I had the great honour and privilege of working with Professor Chris Del Mar AM FAHMS in my first public health job, and was saddened to learn of his death earlier this year.
I’d like to pay tribute to Professor Del Mar, and reflect on my experience working with him.
Professor Del Mar died in late February, aged 72, three years after sustaining a serious spinal injury while surfing near his home on the Gold Coast.
Professor Del Mar was elected a Fellow of the Australian Academy of Health and Medical Sciences in 2015. The Academy described him as “a champion of evidence-based practice and much-loved mentor to many junior doctors and medical students”.
His service to medicine and academic general practice in the sunshine state included the simultaneous roles of Pro-Vice Chancellor (Research), and Dean of Health Sciences and Medicine at Bond University on the Gold Coast. Professor Del Mar started Australia’s first private university medical program in 2005. His wife, Tammy Hoffmann OAM is also a Professor at Bond.
Professor Del Mar was in 2021 named a Member of the Order of Australia (AM) for “significant service to tertiary education, to health and medical research, and to professional bodies”.
His commitment to “evidence-based health policies was of great benefit to patients, and saw him advocate for greater antibiotic stewardship and support the introduction of respiratory virus research findings into clinical practice,” the Royal Australian College of General Practitioners (RACGP) said.
Our paths crossed some 23 years ago, when I was completing a Graduate Diploma of Public Health at the University of Queensland (UQ), where he was Professor and Head of General Practice.
I was a research assistant on a project to create a literature search service for general practitioners. The Chief Investigators at UQ included Professor Del Mar and Professor Paul Glasziou AO FAHMS.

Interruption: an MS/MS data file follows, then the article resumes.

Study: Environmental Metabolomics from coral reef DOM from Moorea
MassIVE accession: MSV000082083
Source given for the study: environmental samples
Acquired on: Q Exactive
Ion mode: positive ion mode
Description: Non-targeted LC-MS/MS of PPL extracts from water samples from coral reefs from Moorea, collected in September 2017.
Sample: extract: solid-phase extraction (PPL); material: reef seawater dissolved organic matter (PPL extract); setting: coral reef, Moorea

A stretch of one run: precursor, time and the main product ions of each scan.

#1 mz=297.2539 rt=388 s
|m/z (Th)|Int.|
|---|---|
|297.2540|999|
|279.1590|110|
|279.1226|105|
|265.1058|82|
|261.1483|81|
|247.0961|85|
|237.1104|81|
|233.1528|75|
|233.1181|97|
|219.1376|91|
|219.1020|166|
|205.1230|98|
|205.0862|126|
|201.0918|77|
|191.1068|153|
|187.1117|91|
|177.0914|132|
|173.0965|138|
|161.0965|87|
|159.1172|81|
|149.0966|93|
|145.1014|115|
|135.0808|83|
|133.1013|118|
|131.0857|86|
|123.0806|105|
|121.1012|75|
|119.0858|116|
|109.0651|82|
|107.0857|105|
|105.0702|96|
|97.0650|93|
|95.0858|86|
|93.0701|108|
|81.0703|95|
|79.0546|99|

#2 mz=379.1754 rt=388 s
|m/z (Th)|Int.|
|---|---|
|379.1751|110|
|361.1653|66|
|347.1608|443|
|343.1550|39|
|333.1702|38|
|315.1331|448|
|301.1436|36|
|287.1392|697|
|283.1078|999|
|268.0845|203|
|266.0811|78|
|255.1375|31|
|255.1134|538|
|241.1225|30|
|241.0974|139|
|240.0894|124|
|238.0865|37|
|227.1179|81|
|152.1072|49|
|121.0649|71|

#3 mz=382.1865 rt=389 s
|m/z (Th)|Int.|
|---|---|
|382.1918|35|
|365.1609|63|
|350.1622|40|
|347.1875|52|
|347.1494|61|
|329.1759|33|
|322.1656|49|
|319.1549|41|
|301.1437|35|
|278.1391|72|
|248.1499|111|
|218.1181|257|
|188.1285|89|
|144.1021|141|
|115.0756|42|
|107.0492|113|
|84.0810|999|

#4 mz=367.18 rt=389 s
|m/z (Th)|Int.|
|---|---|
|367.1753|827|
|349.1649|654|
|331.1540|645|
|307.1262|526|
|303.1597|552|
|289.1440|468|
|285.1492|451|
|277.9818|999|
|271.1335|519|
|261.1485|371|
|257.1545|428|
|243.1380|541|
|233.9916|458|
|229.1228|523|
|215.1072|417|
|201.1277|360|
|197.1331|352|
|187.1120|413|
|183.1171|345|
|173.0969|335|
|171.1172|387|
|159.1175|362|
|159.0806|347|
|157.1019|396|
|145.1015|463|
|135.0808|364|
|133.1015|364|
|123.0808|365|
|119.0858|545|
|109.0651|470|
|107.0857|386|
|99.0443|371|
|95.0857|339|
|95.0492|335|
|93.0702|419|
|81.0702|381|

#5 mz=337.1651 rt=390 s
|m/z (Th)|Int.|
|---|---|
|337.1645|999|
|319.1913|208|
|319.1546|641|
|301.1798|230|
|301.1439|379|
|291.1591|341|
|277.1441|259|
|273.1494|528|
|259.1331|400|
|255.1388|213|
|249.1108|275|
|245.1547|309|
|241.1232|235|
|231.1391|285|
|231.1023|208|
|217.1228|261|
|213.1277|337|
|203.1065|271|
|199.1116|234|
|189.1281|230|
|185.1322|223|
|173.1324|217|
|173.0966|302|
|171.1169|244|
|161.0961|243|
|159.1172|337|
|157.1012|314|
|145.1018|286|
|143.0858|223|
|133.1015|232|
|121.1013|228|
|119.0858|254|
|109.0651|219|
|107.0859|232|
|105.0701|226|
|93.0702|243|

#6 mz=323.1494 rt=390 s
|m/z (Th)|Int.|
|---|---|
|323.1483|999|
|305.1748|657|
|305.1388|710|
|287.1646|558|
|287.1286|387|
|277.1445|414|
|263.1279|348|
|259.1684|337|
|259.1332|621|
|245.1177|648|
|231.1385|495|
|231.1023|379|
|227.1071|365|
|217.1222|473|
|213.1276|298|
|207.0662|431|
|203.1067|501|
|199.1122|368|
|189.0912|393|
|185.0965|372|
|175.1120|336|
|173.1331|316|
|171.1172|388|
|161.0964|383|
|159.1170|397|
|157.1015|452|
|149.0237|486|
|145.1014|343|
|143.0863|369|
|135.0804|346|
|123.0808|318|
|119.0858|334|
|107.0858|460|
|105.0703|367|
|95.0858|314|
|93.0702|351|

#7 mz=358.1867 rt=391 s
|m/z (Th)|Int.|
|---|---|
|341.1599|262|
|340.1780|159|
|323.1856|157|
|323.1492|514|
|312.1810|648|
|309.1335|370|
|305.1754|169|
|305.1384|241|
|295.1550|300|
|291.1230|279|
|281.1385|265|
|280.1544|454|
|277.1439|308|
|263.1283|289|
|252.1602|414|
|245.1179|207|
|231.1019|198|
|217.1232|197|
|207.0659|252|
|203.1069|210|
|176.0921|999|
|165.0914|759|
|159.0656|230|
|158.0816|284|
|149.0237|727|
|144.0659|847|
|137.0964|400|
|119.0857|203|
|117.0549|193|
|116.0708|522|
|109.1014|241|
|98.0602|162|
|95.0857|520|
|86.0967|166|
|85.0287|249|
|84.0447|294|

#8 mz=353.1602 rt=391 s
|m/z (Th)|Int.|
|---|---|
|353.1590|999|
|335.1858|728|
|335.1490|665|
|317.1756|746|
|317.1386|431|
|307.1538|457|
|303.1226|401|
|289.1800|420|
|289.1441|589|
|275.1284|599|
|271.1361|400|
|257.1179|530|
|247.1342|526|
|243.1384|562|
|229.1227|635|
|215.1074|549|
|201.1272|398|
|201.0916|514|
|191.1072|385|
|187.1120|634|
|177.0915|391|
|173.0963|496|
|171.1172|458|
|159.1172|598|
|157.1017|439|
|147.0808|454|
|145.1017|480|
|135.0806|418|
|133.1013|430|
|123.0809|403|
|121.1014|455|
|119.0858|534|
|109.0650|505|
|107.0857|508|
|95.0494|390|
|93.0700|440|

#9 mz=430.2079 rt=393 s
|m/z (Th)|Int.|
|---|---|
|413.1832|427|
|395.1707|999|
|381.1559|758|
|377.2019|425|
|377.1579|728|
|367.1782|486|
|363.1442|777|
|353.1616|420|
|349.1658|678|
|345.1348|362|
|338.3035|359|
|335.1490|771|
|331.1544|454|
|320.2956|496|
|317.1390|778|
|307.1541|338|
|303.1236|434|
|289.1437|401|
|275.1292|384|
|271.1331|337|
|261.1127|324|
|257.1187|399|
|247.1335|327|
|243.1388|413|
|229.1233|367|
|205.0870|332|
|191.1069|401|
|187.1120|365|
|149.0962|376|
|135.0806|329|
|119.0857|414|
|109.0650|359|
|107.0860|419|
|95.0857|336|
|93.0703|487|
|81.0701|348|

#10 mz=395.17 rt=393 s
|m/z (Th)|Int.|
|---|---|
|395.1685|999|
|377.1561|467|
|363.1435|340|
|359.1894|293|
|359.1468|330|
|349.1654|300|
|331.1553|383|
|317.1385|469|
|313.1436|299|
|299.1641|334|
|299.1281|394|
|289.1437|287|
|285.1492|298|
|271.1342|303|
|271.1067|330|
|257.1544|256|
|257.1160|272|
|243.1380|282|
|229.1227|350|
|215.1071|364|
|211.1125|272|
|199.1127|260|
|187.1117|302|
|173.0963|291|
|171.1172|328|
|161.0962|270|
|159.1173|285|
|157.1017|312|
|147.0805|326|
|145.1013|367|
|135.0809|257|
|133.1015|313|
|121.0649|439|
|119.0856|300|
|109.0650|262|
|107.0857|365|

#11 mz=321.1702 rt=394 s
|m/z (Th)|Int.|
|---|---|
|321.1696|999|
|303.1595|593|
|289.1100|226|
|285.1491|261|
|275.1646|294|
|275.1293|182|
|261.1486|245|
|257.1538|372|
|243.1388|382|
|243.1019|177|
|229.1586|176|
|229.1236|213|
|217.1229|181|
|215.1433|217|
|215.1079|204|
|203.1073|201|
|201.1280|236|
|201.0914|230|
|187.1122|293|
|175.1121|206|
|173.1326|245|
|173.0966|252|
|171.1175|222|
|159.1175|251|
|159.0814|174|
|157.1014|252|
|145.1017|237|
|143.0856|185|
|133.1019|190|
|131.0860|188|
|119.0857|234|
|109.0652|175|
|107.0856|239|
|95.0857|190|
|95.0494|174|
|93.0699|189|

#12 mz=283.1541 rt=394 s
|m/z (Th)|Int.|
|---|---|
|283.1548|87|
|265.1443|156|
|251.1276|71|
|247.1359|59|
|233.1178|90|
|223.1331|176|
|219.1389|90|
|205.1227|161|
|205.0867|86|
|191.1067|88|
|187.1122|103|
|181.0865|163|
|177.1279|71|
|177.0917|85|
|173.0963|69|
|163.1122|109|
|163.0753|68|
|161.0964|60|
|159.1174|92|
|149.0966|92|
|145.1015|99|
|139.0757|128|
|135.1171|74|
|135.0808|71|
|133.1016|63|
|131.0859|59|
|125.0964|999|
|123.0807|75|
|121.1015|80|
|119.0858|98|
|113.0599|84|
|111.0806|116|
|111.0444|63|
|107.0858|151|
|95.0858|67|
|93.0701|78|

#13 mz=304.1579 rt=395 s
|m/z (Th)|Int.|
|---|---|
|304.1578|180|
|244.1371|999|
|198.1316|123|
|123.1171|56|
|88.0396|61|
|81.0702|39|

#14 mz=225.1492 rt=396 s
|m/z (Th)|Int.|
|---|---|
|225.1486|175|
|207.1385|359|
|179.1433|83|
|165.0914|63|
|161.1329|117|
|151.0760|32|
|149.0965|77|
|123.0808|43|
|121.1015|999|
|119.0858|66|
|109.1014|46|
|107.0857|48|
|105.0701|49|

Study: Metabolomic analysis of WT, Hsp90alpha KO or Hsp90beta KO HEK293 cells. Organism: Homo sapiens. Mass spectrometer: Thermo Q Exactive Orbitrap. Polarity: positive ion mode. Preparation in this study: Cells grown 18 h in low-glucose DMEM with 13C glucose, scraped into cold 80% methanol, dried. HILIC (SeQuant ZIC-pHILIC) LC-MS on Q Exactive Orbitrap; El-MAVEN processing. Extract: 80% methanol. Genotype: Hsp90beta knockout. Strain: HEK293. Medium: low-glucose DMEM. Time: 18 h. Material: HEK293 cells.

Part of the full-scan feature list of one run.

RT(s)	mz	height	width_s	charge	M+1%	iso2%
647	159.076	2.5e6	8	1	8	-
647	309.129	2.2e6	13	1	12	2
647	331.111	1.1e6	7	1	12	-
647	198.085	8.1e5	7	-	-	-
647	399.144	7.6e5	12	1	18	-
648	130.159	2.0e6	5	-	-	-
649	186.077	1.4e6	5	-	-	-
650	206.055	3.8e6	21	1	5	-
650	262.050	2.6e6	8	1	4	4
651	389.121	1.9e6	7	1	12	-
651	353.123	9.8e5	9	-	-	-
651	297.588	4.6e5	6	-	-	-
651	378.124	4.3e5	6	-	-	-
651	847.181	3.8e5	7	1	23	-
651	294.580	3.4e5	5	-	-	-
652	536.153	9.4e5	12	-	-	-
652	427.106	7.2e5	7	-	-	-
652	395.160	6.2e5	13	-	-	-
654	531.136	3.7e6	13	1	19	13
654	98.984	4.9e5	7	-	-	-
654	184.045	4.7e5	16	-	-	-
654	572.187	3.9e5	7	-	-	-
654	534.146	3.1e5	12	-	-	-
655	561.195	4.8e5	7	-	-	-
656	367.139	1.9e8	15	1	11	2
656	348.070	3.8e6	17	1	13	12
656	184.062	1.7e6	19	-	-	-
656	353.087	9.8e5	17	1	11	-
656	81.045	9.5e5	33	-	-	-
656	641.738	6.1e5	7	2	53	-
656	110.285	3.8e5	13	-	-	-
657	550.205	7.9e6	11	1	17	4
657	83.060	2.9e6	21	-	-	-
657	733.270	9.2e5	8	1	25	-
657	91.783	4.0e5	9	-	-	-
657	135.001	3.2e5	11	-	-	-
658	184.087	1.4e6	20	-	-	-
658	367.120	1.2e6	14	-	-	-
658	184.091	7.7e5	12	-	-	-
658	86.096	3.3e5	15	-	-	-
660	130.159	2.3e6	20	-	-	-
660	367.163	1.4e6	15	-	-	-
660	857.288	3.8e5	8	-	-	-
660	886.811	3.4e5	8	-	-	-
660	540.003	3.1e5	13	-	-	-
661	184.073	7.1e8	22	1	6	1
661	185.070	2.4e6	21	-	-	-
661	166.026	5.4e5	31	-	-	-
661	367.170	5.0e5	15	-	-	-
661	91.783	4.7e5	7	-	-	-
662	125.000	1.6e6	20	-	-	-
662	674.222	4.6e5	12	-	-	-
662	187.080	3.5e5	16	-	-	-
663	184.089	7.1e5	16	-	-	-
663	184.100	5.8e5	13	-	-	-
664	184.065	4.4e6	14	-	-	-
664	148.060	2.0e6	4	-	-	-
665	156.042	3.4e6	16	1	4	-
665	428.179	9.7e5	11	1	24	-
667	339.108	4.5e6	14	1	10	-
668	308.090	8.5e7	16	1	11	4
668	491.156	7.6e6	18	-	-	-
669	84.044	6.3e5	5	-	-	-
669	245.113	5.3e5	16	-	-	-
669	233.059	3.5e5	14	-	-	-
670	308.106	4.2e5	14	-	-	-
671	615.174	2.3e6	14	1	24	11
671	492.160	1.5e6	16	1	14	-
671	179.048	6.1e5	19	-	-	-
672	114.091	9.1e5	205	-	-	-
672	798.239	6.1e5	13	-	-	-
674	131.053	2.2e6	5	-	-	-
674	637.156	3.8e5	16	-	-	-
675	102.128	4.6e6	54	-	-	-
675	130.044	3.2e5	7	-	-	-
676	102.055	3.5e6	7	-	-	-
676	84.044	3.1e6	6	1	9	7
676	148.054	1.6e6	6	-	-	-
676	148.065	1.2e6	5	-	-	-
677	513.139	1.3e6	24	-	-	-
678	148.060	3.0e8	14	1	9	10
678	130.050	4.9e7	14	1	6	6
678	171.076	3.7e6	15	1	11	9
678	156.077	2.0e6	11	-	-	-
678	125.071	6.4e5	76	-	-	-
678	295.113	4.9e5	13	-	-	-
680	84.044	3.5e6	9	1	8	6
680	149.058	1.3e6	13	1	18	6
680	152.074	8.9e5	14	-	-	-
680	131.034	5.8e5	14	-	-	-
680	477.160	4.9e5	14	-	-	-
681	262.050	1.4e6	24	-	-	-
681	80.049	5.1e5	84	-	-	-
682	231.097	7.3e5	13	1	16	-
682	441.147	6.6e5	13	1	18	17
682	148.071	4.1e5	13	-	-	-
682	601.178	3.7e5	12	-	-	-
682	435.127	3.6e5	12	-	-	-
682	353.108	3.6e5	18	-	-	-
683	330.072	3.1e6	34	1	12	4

Deborah Hilton at the UQ campus in 1999. Photo courtesy of the author.
Our goals included testing the feasibility of evidence-based clinical literature services to help answer GPs’ clinical questions, and then assess the GPs’ feedback of these services.
My task was to find and then summarise the results of clinical trials, systematic reviews, and other research. At times this was easy, but at other times it was difficult, and that’s when the professors took over the task of locating and summarising. It was an interesting and challenging role.
What I valued most about working for Professor Del Mar was that in addition to his ability to remember, synthesize, and collate vast amounts of scientific and medical information, he made people like me feel valued for our contributions.
He was also very aware that people had lives outside of work, and if that affected their work performance, he was not judgemental but supportive.
I was very distressed to learn of his surfing injury in 2019, and his passing. He demonstrated much courage and determination after his accident to continue his research work.
I was very honoured and lucky to have met him, and to have worked on one of his projects.
At a memorial service at Bond University, Dr Madeline Duke, who was the Valedictorian of the university’s first medical program cohort, told those gathered that Professor Del Mar was ‘the most wonderful Dean, a kind and nurturing man’.
“I will never forget him bounding up the stairs, and on so many occasions saying ‘Oh Maddy, might you have a second, I would love to know how x, y or z is going’,” Dr Duke recalled. “One of my colleagues put it so well:
“‘Professor Del Mar had the rare gift of always maintaining a great sense of professionalism and authority whilst at the same time being disarmingly approachable, inclusive, so nurturing, super funny, and we always felt like he was invested in us’.”
Deborah Hilton is a PHAA member.